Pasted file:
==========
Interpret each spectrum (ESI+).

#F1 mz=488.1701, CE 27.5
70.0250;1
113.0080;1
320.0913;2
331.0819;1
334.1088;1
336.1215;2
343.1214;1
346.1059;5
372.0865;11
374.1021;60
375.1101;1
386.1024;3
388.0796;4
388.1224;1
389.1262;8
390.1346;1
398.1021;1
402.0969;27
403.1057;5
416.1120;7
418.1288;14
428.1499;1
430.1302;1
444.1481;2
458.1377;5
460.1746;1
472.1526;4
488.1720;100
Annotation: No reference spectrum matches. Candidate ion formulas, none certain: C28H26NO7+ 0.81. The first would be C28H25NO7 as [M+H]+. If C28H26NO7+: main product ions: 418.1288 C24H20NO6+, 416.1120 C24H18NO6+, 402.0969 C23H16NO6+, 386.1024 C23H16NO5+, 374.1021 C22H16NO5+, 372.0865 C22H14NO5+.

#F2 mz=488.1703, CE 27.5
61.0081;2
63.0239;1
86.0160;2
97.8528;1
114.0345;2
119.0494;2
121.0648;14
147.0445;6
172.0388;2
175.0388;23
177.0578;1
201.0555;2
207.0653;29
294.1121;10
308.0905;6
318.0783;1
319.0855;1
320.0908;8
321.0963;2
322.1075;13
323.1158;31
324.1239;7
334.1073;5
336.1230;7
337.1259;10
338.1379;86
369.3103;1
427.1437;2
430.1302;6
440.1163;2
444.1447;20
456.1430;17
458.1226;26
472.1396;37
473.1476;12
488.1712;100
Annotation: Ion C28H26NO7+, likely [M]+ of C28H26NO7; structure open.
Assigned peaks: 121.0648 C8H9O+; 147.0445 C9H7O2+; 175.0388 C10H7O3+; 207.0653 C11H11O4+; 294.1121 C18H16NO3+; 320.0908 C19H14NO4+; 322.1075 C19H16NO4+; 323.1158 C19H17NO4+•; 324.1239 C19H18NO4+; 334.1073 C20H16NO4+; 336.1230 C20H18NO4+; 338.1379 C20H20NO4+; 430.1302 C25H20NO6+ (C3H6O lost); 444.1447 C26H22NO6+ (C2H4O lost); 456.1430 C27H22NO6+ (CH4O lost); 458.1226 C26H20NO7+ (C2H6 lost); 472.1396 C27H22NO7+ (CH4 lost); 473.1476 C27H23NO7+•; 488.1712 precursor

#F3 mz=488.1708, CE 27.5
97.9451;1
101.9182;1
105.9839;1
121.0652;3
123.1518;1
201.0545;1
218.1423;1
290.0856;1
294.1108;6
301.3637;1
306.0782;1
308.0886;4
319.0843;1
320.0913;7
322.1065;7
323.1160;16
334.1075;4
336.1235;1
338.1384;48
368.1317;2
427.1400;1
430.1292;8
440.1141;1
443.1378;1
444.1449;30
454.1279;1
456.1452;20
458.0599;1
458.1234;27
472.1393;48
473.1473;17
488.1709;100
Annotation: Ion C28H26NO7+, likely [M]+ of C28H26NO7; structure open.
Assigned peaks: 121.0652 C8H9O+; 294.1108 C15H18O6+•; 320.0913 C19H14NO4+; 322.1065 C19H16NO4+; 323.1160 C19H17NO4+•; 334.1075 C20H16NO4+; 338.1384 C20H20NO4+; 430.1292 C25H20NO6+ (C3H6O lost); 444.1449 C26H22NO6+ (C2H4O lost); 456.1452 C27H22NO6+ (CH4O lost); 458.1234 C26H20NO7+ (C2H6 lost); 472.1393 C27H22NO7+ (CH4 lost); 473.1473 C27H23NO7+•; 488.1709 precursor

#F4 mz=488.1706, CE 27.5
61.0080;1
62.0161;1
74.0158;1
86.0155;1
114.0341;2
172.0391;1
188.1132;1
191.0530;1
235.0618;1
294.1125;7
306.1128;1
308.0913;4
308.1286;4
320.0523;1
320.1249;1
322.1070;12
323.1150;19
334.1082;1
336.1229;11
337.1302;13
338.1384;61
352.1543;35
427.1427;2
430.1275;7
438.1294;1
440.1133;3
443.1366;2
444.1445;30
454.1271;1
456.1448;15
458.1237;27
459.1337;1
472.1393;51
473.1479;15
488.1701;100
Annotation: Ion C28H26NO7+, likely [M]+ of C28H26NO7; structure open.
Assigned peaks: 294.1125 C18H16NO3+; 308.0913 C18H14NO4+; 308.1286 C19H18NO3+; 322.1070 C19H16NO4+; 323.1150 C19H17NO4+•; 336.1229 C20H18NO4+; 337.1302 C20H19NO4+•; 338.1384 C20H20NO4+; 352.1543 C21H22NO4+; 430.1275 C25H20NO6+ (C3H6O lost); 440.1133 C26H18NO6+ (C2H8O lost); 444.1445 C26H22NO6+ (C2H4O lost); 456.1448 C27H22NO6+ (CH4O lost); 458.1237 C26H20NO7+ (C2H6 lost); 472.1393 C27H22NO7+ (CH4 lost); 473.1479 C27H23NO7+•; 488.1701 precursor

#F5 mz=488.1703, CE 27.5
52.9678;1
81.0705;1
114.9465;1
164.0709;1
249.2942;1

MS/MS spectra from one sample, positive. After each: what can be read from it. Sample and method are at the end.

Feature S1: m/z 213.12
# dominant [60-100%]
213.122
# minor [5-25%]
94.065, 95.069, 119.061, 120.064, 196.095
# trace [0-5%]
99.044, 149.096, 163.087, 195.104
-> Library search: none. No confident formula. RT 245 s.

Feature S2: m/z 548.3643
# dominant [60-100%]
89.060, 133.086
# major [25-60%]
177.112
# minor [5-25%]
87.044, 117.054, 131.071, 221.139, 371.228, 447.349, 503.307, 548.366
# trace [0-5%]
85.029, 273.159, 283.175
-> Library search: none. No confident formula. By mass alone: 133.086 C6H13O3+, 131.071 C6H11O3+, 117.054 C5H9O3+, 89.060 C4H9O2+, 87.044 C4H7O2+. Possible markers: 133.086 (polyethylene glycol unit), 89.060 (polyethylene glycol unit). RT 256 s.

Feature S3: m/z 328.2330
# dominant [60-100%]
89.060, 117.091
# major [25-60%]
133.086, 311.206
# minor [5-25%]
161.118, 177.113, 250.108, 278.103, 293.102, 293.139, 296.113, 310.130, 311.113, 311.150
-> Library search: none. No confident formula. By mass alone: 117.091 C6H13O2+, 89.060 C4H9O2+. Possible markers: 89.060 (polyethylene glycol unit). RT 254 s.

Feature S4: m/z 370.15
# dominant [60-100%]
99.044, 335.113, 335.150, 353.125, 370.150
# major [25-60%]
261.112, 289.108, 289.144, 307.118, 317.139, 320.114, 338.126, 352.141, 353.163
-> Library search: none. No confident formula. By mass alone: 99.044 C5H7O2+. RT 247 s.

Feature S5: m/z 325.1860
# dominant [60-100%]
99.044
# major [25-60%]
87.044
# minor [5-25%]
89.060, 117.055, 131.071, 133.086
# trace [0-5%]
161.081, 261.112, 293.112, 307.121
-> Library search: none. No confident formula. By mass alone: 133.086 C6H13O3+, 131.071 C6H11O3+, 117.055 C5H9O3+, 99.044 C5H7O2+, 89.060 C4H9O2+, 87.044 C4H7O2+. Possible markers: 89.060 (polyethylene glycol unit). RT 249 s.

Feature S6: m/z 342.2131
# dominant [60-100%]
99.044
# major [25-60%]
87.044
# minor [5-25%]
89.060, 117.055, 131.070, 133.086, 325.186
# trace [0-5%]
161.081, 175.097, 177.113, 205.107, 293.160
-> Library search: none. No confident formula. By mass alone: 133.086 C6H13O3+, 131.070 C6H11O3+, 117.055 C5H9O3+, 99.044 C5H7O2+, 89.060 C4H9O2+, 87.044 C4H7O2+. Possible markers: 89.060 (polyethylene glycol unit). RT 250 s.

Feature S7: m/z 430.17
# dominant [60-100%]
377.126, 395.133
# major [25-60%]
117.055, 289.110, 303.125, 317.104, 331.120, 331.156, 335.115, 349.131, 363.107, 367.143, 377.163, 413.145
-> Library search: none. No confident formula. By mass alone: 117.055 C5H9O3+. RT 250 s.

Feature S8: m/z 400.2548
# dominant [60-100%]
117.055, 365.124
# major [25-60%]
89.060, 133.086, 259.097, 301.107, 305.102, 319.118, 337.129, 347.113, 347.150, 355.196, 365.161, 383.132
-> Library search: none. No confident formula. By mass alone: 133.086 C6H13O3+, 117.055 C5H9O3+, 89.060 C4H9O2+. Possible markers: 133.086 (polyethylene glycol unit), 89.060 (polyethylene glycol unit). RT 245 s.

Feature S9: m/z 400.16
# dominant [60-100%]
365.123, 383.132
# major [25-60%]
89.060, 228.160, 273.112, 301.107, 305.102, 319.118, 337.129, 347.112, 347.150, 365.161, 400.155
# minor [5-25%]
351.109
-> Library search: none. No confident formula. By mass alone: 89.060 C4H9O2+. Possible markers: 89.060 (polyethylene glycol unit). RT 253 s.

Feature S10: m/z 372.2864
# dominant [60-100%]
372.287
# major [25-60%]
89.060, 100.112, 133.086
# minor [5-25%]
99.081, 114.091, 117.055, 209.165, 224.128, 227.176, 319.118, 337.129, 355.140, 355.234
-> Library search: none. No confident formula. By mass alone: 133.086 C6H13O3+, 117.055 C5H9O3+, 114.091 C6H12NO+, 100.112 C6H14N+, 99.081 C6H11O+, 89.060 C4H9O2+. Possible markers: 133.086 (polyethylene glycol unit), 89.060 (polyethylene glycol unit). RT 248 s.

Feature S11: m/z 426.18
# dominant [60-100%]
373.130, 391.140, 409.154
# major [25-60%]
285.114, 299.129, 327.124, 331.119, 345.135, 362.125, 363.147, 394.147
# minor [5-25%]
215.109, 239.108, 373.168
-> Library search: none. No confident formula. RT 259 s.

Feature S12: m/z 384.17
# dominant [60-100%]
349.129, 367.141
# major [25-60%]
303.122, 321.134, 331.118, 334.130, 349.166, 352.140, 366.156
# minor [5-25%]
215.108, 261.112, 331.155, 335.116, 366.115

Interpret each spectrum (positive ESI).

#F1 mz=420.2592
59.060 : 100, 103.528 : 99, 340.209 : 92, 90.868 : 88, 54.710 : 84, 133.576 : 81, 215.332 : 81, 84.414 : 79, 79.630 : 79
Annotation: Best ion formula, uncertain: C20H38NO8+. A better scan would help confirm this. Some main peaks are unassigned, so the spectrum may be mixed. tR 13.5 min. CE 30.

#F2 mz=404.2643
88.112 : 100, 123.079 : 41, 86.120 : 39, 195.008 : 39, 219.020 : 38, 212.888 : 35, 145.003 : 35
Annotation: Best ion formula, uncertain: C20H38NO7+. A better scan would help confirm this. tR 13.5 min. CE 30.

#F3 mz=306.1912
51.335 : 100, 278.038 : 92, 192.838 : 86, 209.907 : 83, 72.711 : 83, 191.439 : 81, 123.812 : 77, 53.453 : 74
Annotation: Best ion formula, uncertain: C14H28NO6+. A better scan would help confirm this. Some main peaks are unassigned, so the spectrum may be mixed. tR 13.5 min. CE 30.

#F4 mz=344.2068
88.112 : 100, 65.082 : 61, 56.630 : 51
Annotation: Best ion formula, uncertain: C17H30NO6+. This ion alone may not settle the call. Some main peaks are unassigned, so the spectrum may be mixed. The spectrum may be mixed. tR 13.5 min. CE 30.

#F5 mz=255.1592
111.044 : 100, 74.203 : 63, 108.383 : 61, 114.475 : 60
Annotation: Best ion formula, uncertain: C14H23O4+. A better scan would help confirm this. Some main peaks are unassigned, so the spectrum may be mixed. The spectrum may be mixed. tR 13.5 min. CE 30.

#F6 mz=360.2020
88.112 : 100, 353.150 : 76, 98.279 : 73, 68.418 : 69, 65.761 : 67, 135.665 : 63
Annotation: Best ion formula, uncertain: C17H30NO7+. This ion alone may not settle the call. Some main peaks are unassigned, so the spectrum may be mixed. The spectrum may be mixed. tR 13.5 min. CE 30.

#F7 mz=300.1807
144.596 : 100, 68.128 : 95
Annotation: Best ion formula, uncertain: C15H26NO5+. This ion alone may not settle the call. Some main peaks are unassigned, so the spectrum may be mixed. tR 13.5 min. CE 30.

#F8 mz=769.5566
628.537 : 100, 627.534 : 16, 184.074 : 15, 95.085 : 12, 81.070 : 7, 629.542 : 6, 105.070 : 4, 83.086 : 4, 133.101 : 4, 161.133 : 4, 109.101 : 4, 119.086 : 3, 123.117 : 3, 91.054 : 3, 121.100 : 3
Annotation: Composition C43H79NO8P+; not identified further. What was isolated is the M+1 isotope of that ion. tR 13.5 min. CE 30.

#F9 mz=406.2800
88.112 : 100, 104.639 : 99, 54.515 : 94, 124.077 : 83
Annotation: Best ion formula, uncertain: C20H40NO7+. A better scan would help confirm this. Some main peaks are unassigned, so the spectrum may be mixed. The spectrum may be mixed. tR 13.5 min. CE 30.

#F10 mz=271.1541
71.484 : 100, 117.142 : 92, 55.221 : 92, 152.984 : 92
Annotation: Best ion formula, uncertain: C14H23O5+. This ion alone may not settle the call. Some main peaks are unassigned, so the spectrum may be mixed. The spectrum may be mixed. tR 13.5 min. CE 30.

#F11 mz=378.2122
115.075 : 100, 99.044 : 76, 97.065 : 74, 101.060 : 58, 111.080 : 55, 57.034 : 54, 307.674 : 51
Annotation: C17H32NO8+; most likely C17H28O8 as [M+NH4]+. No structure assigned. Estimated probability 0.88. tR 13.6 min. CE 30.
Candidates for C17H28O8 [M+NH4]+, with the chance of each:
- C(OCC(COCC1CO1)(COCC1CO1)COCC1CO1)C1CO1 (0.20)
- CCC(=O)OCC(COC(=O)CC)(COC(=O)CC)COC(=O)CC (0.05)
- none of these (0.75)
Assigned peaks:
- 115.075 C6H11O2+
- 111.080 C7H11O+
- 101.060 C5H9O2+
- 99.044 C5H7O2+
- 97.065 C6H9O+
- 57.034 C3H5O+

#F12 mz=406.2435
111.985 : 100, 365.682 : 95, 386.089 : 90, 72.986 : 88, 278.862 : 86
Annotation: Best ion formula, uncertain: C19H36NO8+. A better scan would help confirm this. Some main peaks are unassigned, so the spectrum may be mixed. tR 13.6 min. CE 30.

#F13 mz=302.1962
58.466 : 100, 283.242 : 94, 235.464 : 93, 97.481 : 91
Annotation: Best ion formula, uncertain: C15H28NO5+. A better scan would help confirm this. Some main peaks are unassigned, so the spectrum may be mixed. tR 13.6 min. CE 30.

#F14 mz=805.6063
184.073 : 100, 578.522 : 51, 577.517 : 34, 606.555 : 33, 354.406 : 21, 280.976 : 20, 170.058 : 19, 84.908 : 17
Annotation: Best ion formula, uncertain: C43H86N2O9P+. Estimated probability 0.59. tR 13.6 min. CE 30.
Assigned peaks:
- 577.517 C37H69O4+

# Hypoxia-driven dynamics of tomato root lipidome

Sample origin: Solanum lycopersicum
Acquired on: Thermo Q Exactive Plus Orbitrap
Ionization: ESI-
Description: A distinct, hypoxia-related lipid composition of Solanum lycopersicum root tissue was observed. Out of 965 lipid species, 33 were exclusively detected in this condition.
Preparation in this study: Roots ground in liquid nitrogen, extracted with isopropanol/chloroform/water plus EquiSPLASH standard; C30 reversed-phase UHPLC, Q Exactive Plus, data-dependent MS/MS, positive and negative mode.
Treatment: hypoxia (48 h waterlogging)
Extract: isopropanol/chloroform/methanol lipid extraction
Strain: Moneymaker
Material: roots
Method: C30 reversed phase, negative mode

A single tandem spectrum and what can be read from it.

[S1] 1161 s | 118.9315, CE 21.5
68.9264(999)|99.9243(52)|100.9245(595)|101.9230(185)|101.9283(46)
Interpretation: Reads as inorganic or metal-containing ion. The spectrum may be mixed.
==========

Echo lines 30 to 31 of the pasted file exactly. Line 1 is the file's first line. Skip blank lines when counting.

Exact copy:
488.1720;100
Annotation: No reference spectrum matches. Candidate ion formulas, none certain: C28H26NO7+ 0.81. The first would be C28H25NO7 as [M+H]+. If C28H26NO7+: main product ions: 418.1288 C24H20NO6+, 416.1120 C24H18NO6+, 402.0969 C23H16NO6+, 386.1024 C23H16NO5+, 374.1021 C22H16NO5+, 372.0865 C22H14NO5+.